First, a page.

Representing the world’s fifth-largest tobacco market, Indonesia’s tobacco industry has soared in recent years, with manufacturers vying for market supremacy in a country with an estimated 85m smokers. The market has long been attractive to major international players such as Philip Morris International (PMI) and British American Tobacco (BAT), which both witnessed sharp growth in profits after entering the market.
However, although an expanding middle class should help growth prospects in the coming years, rising awareness of the negative effects of tobacco consumption and an increasingly stringent regulatory environment could slow expansion. Moreover, the newly elected President Joko Widodo rolled out an industry tax hike in early 2015. Although this will significantly boost public coffers, it could also reduce the number of smokers, dampening mid-term growth prospects.
Indonesia’s tobacco market is large, comprising 672 companies and over 3300 brands. Its tobacco industry employs an estimated 500,000 farmers, with the country offering significant supplies of raw materials, processed at a low cost relative to other ASEAN countries. This has kept cigarette prices down, with packages of 20 costing around $1.20, and single sticks sold on the street for just $0.10. The lack of a minimum legal age to purchase tobacco has also opened the market to a broad consumer base; as of 2012, 67% of men and 5% of women in the country smoked, with Indonesia Investments reporting in 2015 that around 80m-85m Indonesians consumed tobacco.
According to a 2009 report published by the Campaign for Tobacco Free Kids, annual retail sales volumes in Indonesia grew by 26.4% between 1998 and 2008, rising from 132.6bn sticks to 167.6bn. By 2013, this number had grown considerably, to 360bn sticks. Tobacco taxes represent an important source of income for the government, accounting for up to 7.7% of total annual revenues between 1998 and 2010, according to the Tobacco Control Support Centre, and are projected to have reached Rp111trn ($9.18bn) in 2014. Four major producers are listed on the Indonesia Stock Exchange (IDX): HM Sampoerna, Gudang Garam, Bentoel Internasional Investama (BII), and Wismilak Inti Makmur (WIM). HM Sampoerna held a 34.9% market share as of 2014, according to PMI’s 2014 annual report, and Gudang Garam held 20.6%, making them the largest players by market share.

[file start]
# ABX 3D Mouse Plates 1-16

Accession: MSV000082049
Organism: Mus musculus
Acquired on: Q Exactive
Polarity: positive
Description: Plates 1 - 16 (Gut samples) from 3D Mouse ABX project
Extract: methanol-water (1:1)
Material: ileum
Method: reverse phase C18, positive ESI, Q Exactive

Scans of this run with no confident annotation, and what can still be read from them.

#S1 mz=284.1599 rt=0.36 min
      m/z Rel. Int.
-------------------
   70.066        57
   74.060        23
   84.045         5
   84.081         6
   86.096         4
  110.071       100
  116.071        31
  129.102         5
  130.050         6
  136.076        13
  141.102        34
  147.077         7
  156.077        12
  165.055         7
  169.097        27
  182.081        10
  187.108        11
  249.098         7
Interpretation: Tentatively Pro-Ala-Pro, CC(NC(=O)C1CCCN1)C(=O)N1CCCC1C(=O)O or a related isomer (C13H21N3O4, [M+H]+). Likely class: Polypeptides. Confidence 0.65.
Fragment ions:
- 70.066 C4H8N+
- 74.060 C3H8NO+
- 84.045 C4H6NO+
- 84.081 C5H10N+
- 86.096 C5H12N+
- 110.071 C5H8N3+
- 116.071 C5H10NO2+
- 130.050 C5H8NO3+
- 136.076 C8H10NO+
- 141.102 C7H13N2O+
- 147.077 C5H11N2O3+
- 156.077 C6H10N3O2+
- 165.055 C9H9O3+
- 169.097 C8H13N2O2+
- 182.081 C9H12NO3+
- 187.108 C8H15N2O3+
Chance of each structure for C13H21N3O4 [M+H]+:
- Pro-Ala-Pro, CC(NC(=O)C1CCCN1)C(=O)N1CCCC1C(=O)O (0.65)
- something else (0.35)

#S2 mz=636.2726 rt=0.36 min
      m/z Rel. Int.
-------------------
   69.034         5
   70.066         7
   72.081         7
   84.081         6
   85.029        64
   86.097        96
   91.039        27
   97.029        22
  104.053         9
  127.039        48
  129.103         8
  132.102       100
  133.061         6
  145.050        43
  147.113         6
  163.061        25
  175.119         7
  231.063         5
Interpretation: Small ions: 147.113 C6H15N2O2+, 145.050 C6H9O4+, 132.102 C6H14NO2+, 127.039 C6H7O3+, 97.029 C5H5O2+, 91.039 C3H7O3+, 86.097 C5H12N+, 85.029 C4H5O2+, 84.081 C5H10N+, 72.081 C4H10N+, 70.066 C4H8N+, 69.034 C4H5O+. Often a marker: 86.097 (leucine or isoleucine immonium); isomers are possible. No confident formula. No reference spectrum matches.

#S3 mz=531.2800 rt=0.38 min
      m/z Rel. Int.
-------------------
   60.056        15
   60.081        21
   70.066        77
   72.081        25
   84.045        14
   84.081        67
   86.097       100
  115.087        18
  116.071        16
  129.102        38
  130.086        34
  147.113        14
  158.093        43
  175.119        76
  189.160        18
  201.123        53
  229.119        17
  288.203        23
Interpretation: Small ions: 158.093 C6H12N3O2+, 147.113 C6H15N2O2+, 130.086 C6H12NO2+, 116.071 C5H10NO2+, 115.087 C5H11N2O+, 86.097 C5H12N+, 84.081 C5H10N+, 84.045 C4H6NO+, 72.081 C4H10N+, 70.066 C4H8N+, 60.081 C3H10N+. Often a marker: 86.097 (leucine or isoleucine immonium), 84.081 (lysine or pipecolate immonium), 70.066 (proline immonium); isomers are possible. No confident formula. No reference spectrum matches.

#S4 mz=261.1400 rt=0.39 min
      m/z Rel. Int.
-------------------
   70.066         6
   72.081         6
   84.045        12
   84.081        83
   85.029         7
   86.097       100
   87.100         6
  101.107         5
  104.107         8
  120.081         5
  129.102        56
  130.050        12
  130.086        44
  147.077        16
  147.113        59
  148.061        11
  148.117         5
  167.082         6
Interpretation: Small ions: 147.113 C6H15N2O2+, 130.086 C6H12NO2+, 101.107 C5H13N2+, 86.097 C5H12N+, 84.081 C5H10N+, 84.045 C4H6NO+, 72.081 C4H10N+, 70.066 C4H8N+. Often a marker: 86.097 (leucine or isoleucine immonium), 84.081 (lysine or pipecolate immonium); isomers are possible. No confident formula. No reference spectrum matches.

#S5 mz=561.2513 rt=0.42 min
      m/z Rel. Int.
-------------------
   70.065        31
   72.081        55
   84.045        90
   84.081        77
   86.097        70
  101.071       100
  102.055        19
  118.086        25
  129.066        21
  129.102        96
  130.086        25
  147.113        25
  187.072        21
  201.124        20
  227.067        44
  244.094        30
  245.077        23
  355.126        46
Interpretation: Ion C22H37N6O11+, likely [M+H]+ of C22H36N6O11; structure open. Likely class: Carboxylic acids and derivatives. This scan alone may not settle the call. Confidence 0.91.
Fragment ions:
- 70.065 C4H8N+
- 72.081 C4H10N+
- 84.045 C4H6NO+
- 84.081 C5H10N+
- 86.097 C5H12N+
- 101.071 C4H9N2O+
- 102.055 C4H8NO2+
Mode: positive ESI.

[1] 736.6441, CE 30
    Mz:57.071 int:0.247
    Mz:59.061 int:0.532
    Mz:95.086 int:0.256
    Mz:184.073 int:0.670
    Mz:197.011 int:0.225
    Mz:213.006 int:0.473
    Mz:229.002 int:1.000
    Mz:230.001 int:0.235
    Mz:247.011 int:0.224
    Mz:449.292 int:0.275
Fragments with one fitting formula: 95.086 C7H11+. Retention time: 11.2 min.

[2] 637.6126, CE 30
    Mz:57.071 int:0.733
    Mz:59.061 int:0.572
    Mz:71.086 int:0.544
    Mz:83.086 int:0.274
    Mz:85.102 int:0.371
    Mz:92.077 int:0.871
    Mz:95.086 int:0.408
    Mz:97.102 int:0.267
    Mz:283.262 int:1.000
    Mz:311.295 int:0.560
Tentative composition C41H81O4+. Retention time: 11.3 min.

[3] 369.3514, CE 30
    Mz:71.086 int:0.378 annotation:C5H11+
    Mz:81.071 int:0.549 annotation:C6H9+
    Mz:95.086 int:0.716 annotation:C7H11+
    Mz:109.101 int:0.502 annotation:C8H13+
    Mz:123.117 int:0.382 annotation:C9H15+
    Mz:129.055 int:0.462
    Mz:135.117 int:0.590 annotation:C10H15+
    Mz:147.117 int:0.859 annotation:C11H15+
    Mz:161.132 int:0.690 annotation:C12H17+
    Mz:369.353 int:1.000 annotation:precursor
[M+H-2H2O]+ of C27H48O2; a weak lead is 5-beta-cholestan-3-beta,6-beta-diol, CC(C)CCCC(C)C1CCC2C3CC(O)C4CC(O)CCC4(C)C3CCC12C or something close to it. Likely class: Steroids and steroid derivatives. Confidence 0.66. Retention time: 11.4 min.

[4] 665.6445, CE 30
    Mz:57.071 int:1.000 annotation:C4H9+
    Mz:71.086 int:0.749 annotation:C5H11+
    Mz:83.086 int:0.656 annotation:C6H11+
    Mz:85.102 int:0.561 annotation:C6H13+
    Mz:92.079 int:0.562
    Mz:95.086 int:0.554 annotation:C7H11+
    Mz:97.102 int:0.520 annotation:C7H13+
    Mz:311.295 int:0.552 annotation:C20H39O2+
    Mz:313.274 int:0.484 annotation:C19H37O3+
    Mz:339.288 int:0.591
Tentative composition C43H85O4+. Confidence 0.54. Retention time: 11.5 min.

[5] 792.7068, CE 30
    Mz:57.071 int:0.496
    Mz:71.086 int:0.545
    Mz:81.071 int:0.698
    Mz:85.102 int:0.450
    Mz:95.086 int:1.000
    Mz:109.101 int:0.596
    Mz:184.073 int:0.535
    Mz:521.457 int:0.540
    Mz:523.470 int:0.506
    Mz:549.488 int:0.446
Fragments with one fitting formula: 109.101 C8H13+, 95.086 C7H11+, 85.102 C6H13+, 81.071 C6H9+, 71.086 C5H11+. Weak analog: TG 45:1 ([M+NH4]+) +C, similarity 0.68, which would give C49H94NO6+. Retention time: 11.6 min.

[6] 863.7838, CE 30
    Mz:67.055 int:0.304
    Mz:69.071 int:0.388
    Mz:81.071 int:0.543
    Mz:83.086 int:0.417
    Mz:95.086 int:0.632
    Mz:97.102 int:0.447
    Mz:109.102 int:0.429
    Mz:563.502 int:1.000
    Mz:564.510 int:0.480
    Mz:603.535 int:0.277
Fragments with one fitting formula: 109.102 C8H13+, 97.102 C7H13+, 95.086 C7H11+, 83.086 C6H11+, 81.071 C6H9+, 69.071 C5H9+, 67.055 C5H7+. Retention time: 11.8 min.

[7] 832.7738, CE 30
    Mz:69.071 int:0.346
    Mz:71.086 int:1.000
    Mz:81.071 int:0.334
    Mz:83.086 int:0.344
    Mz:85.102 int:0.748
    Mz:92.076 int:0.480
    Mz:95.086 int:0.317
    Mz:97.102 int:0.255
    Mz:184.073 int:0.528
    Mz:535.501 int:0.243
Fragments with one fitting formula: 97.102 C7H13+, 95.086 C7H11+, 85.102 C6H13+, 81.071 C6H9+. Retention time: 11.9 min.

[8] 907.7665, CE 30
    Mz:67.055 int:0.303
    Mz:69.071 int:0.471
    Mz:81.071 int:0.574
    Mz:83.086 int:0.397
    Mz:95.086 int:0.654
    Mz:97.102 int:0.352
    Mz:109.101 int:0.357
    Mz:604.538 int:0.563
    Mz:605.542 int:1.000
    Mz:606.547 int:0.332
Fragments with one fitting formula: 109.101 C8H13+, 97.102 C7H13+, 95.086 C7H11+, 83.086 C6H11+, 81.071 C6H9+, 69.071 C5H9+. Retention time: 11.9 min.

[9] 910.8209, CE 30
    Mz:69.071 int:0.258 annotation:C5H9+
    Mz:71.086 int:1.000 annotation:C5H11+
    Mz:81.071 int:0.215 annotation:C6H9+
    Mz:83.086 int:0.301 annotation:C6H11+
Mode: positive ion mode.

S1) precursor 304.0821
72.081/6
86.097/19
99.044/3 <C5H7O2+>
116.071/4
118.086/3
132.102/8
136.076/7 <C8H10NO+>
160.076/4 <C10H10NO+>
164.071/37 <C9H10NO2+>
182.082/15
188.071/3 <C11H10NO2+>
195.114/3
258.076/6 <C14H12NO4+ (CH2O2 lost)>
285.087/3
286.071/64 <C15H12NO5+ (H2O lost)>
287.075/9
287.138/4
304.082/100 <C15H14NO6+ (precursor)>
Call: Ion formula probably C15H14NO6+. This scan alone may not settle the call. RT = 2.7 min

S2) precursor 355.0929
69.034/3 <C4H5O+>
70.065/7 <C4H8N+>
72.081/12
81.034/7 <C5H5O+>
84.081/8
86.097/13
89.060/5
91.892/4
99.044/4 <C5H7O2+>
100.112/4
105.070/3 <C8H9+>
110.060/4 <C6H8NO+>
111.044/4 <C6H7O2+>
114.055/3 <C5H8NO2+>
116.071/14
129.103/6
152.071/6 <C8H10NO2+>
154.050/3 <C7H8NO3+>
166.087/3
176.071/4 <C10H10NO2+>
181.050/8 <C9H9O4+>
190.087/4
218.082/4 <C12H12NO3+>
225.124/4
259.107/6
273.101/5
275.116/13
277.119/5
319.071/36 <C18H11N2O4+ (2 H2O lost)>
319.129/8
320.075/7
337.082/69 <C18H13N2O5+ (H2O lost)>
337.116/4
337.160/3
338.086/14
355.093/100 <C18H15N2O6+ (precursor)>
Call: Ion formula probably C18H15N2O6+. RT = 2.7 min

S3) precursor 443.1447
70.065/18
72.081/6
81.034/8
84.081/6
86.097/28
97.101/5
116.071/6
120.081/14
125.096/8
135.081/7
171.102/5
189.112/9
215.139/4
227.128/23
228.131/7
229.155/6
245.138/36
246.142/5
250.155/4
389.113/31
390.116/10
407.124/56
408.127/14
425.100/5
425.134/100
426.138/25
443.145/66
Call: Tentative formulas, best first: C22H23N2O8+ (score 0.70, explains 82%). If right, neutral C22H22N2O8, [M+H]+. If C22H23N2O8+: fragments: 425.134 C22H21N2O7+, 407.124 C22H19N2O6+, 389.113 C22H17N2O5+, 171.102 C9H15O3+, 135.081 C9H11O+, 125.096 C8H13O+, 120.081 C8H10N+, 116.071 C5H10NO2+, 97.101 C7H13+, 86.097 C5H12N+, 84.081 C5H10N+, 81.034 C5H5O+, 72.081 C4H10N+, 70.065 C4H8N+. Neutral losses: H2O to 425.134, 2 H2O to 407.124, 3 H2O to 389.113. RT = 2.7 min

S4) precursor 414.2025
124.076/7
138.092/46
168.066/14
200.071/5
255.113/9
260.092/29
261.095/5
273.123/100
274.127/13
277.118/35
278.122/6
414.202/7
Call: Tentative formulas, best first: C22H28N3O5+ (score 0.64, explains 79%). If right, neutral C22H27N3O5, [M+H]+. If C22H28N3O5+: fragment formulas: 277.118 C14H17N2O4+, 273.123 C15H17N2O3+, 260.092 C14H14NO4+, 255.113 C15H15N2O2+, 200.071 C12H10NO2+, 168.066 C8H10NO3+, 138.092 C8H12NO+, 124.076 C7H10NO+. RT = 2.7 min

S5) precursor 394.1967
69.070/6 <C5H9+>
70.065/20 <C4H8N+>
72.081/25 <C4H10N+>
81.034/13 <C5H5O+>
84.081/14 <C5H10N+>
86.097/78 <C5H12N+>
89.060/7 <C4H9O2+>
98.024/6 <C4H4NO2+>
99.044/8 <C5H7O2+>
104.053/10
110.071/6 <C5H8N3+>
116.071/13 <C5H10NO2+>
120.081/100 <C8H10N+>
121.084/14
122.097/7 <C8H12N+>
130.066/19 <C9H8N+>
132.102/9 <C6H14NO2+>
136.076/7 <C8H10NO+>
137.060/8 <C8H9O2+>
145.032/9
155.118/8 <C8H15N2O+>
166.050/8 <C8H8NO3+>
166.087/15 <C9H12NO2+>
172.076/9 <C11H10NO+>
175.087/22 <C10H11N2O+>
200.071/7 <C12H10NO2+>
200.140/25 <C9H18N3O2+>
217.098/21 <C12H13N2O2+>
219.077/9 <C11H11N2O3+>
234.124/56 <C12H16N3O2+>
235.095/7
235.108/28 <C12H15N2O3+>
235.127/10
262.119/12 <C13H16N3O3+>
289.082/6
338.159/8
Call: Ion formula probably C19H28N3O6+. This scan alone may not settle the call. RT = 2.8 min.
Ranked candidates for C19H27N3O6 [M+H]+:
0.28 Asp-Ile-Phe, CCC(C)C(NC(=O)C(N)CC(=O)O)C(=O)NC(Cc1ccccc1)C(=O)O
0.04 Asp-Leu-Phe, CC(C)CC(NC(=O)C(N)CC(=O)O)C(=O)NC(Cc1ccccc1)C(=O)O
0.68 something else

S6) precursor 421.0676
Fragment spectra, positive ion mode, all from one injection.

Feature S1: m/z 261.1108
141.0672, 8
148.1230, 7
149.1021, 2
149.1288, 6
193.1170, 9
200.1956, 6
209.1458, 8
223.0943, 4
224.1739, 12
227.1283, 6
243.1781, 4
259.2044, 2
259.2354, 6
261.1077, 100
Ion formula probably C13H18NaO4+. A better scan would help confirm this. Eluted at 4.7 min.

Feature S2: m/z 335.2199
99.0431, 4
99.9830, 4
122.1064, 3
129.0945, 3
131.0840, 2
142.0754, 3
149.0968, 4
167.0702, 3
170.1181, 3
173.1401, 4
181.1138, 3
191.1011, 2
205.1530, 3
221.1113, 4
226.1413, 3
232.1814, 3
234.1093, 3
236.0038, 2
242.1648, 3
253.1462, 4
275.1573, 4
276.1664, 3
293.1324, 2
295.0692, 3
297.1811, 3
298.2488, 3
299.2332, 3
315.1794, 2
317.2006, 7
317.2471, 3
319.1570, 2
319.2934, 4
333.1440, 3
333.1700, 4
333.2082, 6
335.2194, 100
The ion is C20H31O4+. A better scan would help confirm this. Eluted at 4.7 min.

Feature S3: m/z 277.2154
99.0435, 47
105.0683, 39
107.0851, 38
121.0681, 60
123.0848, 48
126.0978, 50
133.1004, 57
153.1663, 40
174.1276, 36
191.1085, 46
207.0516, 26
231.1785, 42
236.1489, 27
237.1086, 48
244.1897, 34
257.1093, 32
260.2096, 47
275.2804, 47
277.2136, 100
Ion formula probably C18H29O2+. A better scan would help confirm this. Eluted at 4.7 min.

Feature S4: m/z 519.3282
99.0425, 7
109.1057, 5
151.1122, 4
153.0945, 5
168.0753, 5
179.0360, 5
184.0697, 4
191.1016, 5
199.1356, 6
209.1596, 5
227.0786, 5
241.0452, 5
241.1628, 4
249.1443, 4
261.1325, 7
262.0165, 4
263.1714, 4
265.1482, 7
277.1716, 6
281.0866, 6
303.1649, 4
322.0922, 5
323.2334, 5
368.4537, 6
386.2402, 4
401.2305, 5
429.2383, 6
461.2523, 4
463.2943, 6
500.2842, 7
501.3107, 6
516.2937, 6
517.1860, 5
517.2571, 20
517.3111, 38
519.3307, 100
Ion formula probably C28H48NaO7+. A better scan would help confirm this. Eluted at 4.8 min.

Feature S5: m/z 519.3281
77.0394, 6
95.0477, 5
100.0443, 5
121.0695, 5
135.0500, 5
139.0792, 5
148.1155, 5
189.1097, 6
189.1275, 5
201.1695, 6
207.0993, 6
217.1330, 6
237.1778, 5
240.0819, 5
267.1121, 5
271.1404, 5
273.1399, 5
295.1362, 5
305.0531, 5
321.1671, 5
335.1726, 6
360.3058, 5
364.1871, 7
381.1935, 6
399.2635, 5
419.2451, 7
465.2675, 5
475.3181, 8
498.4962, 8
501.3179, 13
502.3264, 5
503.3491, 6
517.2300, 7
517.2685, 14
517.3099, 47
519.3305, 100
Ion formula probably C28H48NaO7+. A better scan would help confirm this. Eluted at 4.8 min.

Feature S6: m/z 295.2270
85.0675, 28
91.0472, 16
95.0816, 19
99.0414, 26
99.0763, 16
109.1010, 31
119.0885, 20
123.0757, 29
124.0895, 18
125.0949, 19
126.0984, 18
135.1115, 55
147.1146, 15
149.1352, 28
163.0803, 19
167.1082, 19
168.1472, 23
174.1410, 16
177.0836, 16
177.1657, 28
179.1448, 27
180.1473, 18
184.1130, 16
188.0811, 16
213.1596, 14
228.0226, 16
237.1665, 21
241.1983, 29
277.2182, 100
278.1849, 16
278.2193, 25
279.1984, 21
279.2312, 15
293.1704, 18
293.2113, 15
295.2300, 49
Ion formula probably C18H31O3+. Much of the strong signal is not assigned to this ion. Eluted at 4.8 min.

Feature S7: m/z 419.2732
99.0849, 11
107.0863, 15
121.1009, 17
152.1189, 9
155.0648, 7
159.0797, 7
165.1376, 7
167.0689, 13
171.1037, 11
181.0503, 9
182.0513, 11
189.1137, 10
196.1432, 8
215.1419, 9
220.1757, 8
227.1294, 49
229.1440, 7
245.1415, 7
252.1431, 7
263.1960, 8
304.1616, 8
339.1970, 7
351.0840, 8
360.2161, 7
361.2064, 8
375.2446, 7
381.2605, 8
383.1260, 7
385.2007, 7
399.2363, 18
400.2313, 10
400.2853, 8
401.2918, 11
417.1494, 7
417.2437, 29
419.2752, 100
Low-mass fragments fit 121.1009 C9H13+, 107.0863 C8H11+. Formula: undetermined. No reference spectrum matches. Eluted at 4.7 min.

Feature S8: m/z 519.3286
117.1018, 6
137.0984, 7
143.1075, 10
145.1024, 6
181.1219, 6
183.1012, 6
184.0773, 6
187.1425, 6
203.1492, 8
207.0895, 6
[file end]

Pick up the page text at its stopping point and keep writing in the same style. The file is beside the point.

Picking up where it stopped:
The most popular tobacco product is the hand-rolled kretek cigarette, composed of 70% tobacco and 30% ground cloves, clove oil and other additives, and preferred by an estimated 85% of Indonesian smokers over Western “white” cigarettes.
Although cigarette consumption by the lower classes represents a significant slice of companies’ revenues, increased purchasing power has seen middle-class consumers opt for more premium brands of cigarettes. As a result, hand-rolled kreteks are becoming less popular in the country, as evidenced by HM Sampoerna’s decision to close two of its kretek manufacturing facilities in May 2014. At the same time, the relatively untapped market of female smokers could hold considerable growth potential, and despite the negative perception of female smokers in Indonesian society, companies have increasingly found success marketing white cigarettes to middle- and upper-class women as a symbol of independence and affluence.
Expansion continued in 2014, with financial consultancy Saham projecting industry growth of 6-7% last year. Analysts at the firm reported in 2014 that a new regional excise tax of 10% was not expected to make a major impact on sales, while clove prices, which shot to Rp220,000 ($18.19) per kg in 2011, fell to roughly Rp110,000-120,000 ($9.09-9.92) in 2012, and stabilised at Rp150,000 ($12.40) per kg in 2013.
HM Sampoerna stands as the nation’s leading tobacco company, and produces some of the country’s most well-known kretek cigarettes, including Sampoerna Hijau, Sampoerna A Mild, and Dji Sam Soe. In 2005 the company was acquired by PMI, and today distributes cigarettes through 105 sales offices on the islands of Java, Sumatra, Bali, and Kalimantan, as well as in eastern Indonesia.
HM Sampoerna is the market leader in the kretek, white cigarette, and low-tar categories, and is expected to maintain this competitive edge; in June 2014, Matteo Pellegrini, president of PMI Asia, announced to shareholders that as a result of Indonesia’s growing middle class, and the potential for a simplified tax regime, as well as the stabilisation of clove prices, revenues and growth are expected to continue on an upwards trajectory. Indeed, the company reported six straight years of profit and growth to 2013; net profits rose from Rp3.89trn ($321.5m) in 2008, to Rp10.82trn ($894.4m) in 2013, and net sales rose from Rp34.68trn ($2.87bn) to Rp75.03trn ($6.2bn). In 2014, the company sold 314bn sticks of cigarettes, marking a 1.9% increase over 2013, and with projected 2% sales growth in 2015.